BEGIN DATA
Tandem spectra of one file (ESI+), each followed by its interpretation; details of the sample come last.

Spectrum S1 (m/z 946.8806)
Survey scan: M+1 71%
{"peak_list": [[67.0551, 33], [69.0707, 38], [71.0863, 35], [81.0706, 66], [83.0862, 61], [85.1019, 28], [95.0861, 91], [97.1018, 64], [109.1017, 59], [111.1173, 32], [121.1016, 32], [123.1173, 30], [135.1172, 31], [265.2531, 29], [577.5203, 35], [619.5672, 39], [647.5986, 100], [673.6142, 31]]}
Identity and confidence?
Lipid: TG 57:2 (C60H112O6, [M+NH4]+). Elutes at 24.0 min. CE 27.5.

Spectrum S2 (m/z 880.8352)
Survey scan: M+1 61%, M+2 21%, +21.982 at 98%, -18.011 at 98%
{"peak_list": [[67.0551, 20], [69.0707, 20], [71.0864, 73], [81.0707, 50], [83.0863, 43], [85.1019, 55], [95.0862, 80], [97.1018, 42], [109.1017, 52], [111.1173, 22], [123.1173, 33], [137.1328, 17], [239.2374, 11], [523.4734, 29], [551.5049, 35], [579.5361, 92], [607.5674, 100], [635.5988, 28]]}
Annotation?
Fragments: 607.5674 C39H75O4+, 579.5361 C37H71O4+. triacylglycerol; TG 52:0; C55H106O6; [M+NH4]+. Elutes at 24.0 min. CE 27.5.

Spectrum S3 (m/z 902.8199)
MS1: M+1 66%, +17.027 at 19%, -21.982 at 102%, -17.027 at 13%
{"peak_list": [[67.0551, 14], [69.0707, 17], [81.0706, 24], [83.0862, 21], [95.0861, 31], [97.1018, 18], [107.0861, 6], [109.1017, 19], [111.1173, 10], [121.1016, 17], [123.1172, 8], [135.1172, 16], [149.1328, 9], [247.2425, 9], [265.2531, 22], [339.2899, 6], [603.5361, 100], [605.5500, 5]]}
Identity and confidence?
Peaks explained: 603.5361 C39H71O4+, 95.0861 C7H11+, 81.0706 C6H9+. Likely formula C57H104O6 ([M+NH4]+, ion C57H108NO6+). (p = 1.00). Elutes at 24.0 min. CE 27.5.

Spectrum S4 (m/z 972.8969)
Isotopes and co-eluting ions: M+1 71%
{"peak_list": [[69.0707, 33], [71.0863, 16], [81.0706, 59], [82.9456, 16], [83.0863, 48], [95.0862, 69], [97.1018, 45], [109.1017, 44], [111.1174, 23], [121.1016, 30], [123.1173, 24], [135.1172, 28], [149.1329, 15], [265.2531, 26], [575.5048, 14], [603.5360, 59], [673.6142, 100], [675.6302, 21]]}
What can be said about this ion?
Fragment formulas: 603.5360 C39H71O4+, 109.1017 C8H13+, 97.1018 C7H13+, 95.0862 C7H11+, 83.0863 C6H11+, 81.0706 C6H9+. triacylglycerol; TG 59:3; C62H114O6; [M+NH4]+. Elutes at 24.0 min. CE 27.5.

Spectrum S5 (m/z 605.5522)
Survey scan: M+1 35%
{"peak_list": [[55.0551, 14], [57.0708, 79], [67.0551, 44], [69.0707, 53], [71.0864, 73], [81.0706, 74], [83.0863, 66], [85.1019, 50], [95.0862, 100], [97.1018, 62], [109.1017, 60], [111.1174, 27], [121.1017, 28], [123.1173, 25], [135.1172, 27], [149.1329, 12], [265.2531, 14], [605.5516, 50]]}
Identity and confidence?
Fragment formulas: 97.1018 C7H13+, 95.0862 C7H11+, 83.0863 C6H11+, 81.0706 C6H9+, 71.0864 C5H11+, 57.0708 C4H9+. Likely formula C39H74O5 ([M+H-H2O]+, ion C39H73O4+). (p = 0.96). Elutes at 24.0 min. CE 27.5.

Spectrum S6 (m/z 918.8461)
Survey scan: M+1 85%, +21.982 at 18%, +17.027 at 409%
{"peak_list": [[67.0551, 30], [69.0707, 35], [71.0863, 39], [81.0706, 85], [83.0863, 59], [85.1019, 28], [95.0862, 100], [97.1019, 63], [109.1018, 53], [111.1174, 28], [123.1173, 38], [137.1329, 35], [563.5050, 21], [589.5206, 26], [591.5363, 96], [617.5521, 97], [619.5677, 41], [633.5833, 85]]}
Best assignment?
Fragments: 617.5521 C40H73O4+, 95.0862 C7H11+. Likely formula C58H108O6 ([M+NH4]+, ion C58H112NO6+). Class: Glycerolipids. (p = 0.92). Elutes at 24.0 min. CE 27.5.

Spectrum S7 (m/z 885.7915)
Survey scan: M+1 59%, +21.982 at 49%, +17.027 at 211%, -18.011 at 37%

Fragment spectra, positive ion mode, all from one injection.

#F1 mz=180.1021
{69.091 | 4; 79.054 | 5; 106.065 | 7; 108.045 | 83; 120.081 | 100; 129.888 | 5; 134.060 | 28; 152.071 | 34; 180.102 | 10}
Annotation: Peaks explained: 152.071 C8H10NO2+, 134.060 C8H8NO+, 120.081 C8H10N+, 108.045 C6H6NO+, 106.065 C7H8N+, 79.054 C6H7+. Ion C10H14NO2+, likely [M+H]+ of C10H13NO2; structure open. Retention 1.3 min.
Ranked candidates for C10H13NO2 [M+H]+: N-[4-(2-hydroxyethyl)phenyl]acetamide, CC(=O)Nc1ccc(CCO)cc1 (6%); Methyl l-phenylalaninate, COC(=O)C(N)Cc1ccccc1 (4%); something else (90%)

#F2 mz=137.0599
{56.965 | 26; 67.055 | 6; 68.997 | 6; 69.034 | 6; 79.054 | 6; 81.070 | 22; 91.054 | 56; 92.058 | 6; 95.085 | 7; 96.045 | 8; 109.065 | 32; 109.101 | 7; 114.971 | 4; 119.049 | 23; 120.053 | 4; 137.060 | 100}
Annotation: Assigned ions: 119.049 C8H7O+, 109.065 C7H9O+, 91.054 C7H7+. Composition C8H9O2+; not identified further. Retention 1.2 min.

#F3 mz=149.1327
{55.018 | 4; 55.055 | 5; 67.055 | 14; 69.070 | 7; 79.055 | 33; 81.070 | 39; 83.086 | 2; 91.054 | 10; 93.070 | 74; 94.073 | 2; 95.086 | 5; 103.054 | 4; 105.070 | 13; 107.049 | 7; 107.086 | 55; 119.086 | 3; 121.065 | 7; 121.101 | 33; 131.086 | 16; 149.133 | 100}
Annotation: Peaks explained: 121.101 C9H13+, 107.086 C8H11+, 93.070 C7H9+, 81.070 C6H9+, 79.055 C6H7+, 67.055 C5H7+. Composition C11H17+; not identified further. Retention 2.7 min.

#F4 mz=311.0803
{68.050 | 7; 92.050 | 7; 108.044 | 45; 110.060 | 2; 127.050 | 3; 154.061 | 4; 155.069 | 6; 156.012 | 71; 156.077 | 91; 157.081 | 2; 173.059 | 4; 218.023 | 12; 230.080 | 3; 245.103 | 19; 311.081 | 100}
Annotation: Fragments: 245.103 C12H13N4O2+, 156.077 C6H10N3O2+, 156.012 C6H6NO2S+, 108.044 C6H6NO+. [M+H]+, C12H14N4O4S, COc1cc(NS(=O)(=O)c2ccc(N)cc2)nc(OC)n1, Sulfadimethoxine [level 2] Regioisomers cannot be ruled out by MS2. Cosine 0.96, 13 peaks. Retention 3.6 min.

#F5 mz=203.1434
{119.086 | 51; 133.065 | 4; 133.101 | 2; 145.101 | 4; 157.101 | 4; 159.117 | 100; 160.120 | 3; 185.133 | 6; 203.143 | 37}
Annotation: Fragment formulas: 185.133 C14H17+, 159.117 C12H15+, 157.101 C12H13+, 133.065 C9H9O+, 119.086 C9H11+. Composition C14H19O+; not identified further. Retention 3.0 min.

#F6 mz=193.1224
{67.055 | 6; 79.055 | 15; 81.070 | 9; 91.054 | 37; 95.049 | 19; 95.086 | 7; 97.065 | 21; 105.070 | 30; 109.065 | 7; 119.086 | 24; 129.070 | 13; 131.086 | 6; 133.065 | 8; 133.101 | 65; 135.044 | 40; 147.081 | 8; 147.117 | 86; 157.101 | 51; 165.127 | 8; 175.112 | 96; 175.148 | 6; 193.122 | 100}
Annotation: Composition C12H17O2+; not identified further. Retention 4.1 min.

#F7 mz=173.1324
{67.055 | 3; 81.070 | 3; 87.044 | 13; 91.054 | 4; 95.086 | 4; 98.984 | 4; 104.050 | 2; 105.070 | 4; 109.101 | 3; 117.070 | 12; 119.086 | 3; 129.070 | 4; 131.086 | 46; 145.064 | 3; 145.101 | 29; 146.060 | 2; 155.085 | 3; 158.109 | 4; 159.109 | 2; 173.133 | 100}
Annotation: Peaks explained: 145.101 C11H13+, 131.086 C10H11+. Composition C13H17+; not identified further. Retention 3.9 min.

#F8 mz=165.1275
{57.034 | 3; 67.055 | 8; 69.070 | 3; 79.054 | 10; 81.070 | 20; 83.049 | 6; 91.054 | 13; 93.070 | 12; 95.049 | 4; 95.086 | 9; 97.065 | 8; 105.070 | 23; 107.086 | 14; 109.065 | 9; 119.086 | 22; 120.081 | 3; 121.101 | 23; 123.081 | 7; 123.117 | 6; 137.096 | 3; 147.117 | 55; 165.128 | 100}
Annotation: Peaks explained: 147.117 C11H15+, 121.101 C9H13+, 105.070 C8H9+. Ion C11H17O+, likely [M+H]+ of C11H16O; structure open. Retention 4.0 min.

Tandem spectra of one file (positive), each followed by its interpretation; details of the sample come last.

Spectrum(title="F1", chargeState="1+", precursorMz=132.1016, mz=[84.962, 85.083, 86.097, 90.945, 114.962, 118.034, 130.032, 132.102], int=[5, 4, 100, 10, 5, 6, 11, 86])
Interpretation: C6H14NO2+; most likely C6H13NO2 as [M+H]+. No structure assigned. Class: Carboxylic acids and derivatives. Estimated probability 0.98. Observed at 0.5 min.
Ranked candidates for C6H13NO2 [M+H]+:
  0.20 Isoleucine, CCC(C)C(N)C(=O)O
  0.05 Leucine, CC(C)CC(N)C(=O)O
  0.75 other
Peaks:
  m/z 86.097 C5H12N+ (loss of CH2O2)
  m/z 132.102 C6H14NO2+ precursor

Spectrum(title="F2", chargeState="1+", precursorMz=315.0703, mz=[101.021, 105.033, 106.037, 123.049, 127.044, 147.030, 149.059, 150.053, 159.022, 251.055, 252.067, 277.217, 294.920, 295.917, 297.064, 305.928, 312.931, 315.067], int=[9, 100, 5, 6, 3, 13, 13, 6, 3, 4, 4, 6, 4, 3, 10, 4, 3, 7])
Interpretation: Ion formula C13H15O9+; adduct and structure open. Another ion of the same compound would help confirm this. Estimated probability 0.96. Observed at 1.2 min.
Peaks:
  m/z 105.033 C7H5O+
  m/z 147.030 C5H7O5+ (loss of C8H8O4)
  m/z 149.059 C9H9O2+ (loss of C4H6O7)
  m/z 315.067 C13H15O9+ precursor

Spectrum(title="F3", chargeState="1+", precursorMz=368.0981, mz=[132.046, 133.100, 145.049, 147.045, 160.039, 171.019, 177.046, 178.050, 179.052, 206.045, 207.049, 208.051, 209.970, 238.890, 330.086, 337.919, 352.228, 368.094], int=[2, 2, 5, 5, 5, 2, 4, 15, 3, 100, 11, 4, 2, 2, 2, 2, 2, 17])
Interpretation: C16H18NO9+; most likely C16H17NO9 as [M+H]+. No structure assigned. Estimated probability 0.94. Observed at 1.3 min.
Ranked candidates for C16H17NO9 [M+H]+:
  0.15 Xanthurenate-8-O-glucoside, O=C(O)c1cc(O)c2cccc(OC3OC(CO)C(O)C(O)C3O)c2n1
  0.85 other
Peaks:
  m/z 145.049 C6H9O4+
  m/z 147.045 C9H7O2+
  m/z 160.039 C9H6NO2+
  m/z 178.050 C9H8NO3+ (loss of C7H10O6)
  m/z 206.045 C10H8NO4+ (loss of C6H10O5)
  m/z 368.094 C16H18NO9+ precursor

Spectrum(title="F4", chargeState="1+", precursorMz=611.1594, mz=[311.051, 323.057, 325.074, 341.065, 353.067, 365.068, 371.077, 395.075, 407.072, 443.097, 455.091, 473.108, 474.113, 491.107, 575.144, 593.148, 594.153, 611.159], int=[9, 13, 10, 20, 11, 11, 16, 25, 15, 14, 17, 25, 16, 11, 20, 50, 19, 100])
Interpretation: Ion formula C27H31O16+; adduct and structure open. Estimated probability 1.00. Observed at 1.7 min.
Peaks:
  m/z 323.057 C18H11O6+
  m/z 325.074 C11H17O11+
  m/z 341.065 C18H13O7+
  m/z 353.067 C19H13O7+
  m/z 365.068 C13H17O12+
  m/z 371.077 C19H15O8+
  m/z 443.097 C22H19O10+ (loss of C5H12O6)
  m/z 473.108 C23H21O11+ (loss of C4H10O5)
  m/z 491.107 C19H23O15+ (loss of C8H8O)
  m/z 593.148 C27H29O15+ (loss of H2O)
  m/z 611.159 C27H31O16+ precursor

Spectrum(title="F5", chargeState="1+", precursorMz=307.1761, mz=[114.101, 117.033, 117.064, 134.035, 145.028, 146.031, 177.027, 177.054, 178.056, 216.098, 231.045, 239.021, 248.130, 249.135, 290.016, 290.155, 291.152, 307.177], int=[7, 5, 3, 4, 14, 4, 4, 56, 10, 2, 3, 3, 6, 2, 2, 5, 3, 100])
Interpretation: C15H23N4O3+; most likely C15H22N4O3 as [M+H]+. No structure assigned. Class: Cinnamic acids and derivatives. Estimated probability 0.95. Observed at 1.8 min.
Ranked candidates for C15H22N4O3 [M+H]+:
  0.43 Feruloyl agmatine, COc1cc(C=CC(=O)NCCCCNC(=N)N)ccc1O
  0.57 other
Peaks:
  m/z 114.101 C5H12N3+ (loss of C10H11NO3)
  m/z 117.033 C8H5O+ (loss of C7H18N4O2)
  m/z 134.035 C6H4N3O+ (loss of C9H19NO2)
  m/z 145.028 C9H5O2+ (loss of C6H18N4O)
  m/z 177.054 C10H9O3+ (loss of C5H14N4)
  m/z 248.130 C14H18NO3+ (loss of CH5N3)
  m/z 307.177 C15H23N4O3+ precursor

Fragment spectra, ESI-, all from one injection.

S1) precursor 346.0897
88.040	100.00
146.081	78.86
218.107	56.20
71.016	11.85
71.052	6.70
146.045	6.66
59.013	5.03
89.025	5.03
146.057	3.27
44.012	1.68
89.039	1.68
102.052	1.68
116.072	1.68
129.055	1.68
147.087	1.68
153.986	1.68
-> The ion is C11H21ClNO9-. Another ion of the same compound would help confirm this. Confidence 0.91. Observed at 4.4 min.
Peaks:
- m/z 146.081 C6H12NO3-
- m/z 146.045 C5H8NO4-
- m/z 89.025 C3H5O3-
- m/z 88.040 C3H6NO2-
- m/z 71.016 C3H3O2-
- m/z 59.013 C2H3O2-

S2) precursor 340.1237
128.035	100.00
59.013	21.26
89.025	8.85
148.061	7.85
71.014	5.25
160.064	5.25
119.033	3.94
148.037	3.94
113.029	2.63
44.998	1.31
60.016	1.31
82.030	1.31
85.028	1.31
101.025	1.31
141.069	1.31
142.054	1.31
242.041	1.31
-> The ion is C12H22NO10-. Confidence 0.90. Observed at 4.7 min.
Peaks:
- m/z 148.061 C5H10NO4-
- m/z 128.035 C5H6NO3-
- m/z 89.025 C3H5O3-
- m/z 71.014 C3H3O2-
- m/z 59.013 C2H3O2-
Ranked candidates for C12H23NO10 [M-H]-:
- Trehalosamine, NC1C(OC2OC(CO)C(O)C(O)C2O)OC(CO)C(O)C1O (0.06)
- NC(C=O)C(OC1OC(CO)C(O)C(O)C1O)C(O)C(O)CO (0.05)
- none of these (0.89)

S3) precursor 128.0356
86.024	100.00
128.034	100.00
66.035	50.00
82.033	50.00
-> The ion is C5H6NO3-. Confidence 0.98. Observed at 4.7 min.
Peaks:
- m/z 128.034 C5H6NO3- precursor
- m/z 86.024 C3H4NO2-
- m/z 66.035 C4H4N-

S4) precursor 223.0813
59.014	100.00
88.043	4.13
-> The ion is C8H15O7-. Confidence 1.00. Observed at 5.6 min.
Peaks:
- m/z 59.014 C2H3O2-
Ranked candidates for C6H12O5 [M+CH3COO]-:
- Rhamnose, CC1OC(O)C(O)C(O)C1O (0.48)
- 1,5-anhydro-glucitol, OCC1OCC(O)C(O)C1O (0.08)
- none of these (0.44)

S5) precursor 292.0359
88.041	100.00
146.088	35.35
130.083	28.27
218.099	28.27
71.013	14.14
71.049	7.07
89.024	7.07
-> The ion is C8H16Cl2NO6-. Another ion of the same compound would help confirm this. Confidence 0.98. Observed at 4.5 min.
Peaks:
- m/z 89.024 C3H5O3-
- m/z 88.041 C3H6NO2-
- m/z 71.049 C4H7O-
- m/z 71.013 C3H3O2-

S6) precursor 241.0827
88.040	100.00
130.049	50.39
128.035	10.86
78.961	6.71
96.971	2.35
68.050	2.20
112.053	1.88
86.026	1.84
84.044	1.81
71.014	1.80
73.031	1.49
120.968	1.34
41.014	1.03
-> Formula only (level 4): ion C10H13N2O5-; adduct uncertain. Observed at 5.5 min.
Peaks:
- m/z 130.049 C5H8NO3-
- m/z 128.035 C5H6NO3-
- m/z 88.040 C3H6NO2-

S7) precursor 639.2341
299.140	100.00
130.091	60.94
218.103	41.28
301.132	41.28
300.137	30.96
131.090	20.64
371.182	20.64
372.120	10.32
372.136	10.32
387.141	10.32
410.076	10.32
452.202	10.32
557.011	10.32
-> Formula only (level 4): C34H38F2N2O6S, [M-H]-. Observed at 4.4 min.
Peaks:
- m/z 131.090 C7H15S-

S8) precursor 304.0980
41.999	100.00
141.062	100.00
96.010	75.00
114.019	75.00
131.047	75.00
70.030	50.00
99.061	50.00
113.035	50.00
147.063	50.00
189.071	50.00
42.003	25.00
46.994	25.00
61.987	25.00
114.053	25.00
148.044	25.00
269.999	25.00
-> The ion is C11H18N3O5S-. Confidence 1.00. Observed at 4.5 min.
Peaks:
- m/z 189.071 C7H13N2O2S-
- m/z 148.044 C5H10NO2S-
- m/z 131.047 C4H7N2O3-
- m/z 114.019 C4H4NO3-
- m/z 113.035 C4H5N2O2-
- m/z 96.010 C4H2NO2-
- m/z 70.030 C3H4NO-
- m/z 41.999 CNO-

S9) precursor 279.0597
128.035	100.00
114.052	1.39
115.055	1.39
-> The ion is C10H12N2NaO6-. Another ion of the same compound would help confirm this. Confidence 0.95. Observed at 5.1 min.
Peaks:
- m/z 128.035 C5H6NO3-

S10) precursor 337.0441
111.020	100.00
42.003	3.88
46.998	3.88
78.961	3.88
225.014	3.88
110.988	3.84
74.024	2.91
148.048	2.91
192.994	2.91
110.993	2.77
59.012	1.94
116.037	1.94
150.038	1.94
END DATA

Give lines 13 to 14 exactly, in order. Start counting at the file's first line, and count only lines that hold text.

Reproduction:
MS1: M+1 66%, +17.027 at 19%, -21.982 at 102%, -17.027 at 13%
{"peak_list": [[67.0551, 14], [69.0707, 17], [81.0706, 24], [83.0862, 21], [95.0861, 31], [97.1018, 18], [107.0861, 6], [109.1017, 19], [111.1173, 10], [121.1016, 17], [123.1172, 8], [135.1172, 16], [149.1328, 9], [247.2425, 9], [265.2531, 22], [339.2899, 6], [603.5361, 100], [605.5500, 5]]}